For a fleeting moment this afternoon we touched 60°, making this the warmest day so far in 2018. The last 60° day in West Bend was way back on December 4, a date whose average is only 35°! I celebrated today with a 37-mile ride in the company of friends. It wasn’t my longest ride—that distinction belongs to Friday’s 40 miles on my cyclocross bike. It wasn’t my hilliest ride—I did 1,440 feet of climbing on March 11 and only 1,385 today. But today’s ride was my fastest: 16.8 mph average on my road bike. That’s OK for this time of year, particularly considering the lack of saddle time lately. We weren’t out to kill this one.

So, today’s ride was a confidence builder for next Sunday’s Cheesehead Roubaix. And the weather looks good for the week ahead. With a few focused weekday rides, I should be feeling strong for my first metric century of the new season.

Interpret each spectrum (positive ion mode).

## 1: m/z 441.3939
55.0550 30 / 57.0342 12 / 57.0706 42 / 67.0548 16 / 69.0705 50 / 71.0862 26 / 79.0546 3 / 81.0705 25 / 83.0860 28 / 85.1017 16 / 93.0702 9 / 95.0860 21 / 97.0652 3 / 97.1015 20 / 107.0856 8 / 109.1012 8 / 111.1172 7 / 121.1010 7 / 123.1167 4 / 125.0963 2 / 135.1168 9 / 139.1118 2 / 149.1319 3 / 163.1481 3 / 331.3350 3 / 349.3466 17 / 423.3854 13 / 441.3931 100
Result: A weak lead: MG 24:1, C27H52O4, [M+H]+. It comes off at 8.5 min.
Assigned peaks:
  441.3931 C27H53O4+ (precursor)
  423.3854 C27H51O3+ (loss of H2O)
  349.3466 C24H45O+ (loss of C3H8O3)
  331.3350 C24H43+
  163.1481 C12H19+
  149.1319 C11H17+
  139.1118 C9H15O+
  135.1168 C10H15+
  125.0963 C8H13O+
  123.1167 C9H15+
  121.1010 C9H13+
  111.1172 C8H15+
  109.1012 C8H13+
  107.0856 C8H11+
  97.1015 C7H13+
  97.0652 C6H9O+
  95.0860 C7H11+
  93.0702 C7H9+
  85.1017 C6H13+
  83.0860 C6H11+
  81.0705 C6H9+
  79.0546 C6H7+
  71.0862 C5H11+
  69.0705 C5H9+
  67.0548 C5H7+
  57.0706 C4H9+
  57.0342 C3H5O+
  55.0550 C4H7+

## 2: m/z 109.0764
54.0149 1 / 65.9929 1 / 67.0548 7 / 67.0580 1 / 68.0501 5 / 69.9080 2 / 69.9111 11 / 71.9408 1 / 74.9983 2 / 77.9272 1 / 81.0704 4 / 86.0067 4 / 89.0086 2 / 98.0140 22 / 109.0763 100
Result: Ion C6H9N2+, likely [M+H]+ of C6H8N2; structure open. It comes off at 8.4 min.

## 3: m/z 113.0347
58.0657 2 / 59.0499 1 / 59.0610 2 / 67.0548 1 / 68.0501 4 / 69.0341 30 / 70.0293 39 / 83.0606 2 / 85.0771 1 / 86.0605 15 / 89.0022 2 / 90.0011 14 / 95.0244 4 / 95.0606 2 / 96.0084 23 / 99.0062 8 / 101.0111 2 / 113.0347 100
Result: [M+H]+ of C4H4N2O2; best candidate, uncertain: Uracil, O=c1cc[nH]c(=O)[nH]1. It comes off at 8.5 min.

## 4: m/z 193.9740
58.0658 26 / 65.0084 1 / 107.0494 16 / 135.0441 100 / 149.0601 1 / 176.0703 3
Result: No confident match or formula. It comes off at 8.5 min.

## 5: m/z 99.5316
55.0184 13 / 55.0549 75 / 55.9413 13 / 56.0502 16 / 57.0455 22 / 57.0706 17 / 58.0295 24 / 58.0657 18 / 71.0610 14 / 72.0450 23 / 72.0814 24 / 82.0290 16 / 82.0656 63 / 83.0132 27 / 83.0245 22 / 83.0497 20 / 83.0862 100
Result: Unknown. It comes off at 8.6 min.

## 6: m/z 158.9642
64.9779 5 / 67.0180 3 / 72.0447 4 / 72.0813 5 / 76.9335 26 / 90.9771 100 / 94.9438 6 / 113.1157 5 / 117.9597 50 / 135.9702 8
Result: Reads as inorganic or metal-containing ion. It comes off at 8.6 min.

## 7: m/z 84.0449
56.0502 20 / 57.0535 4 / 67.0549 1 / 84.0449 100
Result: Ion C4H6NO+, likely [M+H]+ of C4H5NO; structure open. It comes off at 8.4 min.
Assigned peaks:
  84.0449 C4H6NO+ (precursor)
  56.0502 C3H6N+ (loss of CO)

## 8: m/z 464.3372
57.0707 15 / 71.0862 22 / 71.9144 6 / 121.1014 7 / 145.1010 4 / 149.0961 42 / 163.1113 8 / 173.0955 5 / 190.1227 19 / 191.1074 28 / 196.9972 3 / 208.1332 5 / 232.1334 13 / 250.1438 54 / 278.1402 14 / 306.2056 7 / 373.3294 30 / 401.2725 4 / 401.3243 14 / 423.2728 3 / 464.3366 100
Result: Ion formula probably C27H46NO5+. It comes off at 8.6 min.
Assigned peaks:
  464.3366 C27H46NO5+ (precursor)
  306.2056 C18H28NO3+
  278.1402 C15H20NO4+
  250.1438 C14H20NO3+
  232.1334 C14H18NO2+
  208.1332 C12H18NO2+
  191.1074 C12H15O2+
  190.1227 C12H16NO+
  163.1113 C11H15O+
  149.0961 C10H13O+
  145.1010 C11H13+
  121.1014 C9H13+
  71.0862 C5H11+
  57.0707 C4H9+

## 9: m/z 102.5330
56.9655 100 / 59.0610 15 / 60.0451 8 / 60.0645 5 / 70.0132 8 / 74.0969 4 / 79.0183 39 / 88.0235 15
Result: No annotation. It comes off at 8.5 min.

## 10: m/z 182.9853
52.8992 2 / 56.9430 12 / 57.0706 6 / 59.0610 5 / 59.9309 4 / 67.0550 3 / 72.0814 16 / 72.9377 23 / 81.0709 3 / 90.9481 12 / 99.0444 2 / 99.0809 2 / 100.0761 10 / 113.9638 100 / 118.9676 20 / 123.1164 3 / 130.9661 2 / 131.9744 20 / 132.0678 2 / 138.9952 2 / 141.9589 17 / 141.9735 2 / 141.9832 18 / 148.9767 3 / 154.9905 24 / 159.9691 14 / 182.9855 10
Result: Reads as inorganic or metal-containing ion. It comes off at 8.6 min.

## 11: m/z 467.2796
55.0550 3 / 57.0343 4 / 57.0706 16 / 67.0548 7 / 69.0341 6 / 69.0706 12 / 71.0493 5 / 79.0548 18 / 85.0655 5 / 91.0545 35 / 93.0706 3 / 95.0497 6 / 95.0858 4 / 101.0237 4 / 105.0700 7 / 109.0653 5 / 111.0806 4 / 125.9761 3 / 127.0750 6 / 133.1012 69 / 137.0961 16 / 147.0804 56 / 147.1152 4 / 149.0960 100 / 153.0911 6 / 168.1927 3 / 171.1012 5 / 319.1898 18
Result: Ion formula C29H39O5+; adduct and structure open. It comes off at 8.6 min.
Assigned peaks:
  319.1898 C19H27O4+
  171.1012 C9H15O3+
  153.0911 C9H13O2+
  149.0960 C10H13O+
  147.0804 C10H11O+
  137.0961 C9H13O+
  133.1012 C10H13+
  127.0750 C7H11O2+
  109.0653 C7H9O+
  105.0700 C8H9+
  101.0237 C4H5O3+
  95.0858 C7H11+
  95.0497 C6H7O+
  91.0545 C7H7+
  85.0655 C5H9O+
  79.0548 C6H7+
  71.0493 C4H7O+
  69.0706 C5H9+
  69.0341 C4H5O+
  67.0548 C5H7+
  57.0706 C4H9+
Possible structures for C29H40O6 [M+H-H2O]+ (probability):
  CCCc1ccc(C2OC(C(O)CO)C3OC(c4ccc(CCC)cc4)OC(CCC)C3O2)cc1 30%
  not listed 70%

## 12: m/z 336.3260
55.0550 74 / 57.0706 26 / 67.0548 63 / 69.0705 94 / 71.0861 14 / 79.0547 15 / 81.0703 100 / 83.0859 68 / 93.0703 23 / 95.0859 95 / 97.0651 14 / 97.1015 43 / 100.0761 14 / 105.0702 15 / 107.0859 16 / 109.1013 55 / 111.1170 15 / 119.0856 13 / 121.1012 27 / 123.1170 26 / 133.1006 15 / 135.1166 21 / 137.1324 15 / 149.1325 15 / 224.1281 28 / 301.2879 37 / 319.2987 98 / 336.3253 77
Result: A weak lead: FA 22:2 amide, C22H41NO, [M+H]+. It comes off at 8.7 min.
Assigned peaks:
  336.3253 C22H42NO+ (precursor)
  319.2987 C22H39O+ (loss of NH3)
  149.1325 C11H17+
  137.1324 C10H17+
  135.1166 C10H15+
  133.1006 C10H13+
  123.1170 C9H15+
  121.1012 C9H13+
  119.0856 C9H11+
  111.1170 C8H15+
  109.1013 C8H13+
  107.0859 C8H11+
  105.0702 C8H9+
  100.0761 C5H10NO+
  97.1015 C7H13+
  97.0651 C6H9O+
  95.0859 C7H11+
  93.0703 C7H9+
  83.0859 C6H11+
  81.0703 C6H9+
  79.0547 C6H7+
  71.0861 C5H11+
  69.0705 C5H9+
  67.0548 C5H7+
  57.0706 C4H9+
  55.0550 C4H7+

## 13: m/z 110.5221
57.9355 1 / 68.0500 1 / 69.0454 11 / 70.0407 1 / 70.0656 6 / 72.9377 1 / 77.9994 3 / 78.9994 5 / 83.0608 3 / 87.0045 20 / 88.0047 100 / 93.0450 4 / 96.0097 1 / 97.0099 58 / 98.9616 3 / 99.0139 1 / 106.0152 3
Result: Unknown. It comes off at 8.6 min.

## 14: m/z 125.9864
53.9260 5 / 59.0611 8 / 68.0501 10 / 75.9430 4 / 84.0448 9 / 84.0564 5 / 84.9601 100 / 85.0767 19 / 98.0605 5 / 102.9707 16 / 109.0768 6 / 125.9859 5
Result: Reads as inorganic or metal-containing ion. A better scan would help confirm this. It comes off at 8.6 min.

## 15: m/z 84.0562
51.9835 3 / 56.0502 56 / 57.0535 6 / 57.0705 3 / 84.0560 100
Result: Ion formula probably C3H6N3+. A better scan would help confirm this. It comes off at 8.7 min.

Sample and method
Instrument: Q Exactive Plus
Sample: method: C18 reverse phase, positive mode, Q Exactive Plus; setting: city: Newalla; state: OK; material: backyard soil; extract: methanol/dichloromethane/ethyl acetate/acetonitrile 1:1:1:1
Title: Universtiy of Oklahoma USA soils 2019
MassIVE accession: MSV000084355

Wednesday, April 18, 2018

Better Days Ahead?

The snow that arrived on Sunday and Monday is still hanging around, and there’s more on the way. The weather forecast gets better rapidly after tonight, but Opening Day for local mountain bike trails has been pushed back by weeks. Long after the snow disappears from roads and yards, it will linger in the darkness of the woods. Here’s what the Department of Natural Resources said on Monday about the conditions in the Northern Kettle Moraine:

Things are even worse farther north. Yesterday the Wisconsin Endurance Mountain Bike Series (WEMS) announced that its season-opening race at Levis Mound will move from April 28 to May 26. I think the Wisconsin Off-Road Series opener—May 6 at Iola—is in jeopardy too, though WORS hasn’t said anything about it yet. Many factors go into why we hold races where we hold races when we hold races, and I know a lot of people who think this late blast of winter is an aberration. But it’s not that unusual, and again I question the wisdom of scheduling races in northern Wisconsin so early in the season. All things being equal, the chances of a postponement or cancellation are much higher there, year after year. And forget about the race courses for a moment—who has had open mountain bike trails on which to practice? I wouldn’t want my first mountain bike ride of the year to be a full-blast effort on unfamiliar trails, surrounded by other racers still rusty from a long off-season.